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For many Canadians, barbecuing is a summertime ritual. The art and flare of this cooking technique is culturally entrenched and can be a healthier way to prepare food.
But those sought-after grill marks on burgers and steaks are actually signs that a chemical reaction has taken place and, when eaten in excess, can contribute to life-threatening disease.
"When foods are charred and smoked at high temperatures, changes in the chemical structure of inherent fats, proteins and sugars occurs, creating toxic compounds," says Nishta Saxena, a Clinical Dietitian in the Peter Munk Cardiac Centre's Cardiac Rehabilitation Program.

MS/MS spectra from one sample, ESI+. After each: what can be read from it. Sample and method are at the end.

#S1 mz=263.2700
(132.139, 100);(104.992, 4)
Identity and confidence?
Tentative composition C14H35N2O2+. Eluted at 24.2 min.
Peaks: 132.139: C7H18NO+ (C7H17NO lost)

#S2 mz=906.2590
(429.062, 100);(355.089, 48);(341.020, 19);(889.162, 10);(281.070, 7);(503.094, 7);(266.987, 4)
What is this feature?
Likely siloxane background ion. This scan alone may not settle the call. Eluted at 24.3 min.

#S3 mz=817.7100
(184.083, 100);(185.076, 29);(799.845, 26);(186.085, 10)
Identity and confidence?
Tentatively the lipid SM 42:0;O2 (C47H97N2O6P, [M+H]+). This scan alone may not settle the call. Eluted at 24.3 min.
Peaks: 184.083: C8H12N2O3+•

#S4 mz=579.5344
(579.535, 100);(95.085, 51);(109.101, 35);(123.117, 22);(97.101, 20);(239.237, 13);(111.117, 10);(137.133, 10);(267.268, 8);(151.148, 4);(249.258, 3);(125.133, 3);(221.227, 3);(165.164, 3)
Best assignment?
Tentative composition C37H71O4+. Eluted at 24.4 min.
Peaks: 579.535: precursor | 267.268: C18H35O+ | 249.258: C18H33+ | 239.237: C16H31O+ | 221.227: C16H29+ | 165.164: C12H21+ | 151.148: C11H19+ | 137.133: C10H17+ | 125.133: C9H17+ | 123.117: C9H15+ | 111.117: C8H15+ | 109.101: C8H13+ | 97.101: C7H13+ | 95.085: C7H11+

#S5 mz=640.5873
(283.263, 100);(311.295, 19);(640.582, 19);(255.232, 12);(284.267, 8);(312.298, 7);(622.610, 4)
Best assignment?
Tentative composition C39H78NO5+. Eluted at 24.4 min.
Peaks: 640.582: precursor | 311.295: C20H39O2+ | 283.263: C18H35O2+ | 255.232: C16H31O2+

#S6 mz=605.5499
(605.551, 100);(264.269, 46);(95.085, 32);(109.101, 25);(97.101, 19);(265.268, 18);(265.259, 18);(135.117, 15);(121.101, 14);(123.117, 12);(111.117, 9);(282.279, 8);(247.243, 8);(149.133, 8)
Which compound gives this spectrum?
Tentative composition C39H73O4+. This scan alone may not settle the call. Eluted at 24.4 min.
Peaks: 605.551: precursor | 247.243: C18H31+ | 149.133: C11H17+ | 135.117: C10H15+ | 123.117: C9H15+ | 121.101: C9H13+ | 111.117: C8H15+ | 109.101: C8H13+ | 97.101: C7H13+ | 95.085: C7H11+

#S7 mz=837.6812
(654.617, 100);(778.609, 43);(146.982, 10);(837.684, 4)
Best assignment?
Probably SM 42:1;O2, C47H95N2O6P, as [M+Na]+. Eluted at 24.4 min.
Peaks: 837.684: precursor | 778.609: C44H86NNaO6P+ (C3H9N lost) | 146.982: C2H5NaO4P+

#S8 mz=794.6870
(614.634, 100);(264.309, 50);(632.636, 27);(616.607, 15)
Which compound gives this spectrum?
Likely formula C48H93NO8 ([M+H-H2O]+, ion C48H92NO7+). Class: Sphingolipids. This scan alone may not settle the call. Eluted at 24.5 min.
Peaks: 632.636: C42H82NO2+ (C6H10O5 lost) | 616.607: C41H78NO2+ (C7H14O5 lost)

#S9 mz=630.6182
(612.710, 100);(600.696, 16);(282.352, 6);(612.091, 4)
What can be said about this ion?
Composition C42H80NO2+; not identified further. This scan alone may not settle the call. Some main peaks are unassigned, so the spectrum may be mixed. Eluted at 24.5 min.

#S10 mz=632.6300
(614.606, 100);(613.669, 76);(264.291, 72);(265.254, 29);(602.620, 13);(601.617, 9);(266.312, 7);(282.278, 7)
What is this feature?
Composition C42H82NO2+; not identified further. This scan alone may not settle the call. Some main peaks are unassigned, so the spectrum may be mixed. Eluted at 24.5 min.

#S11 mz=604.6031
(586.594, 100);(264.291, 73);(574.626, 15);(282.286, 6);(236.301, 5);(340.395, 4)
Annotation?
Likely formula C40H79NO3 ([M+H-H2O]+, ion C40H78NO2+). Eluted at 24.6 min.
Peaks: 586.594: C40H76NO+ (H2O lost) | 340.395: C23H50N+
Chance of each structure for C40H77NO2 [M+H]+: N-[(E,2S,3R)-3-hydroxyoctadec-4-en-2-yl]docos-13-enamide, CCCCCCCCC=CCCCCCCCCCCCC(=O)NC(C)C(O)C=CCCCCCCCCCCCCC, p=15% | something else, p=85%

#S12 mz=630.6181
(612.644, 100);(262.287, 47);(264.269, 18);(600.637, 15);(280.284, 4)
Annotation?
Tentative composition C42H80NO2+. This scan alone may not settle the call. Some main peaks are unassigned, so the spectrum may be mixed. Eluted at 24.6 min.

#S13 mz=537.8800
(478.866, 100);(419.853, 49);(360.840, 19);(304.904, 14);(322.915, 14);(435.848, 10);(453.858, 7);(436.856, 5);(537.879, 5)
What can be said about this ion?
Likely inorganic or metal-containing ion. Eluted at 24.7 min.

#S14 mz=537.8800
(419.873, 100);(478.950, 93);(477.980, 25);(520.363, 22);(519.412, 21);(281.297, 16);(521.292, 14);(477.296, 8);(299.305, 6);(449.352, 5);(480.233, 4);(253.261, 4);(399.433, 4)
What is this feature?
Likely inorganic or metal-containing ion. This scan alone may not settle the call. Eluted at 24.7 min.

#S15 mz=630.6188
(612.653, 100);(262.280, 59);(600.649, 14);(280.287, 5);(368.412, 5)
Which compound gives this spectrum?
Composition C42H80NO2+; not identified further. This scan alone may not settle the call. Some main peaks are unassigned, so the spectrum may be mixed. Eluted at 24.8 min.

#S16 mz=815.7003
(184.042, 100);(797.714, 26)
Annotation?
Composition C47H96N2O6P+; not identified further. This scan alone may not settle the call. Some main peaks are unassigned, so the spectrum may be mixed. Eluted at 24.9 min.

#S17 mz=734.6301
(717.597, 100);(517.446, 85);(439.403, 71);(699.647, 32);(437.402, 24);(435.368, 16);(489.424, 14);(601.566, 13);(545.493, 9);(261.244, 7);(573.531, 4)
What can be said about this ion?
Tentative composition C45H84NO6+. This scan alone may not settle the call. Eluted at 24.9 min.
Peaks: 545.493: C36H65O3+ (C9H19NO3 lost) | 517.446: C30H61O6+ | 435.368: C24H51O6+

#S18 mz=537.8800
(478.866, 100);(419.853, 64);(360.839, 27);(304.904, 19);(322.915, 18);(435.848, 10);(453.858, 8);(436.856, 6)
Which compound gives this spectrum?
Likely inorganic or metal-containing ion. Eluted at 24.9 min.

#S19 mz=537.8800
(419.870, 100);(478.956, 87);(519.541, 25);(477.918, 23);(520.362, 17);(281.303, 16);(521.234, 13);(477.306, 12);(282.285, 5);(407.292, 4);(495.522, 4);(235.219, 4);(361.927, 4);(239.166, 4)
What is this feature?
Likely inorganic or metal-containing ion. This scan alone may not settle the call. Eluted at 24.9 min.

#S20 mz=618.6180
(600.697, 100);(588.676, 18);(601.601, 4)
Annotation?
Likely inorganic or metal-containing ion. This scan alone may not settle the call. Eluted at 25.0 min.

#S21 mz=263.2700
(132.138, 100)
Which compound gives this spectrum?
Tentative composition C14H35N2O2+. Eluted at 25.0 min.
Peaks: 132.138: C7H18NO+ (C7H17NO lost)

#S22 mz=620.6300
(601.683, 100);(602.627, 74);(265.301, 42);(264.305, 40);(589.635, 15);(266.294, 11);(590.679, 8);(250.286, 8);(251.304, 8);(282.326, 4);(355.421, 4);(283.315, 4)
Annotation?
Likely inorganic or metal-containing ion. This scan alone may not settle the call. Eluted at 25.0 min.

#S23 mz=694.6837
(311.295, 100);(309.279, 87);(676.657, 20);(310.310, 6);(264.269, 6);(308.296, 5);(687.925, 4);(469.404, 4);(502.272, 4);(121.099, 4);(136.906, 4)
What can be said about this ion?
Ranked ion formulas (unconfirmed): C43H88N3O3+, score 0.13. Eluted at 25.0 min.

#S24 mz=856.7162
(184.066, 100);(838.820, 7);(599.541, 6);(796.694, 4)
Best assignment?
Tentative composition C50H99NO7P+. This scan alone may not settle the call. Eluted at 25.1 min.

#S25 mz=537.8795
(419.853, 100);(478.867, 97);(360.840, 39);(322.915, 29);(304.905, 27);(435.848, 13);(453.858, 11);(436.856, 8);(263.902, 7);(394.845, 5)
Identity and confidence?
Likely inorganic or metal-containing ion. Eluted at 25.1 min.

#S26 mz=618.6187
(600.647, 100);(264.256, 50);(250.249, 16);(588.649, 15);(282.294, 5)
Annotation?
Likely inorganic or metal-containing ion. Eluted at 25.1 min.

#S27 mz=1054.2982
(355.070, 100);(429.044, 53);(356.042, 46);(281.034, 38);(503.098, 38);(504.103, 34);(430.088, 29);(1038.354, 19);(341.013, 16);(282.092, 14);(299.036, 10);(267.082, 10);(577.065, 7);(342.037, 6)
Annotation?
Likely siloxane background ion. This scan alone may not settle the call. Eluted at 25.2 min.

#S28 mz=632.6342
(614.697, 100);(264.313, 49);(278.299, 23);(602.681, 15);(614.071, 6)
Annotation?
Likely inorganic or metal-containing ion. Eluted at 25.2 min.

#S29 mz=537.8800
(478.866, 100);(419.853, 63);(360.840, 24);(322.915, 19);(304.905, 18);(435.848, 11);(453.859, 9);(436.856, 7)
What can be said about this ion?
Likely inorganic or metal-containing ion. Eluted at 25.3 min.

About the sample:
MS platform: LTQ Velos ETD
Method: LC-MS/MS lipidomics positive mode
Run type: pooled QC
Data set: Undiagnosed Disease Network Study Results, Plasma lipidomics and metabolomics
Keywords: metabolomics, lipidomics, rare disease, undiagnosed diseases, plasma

"Carcinogenic substances including heterocyclic amines (HCAs) and polycyclic aromatic hydrocarbons are some of the toxic compounds created that can lead to pancreatic cancer and other diseases." According to Nishta, the key to healthy barbecuing is avoiding charring and direct contact between the food and flame. Also, try to balance the frequency of barbecued meals with other cooking techniques, including baking and steaming.
To keep your barbecue lit, but not compromise your health, try these tips at home: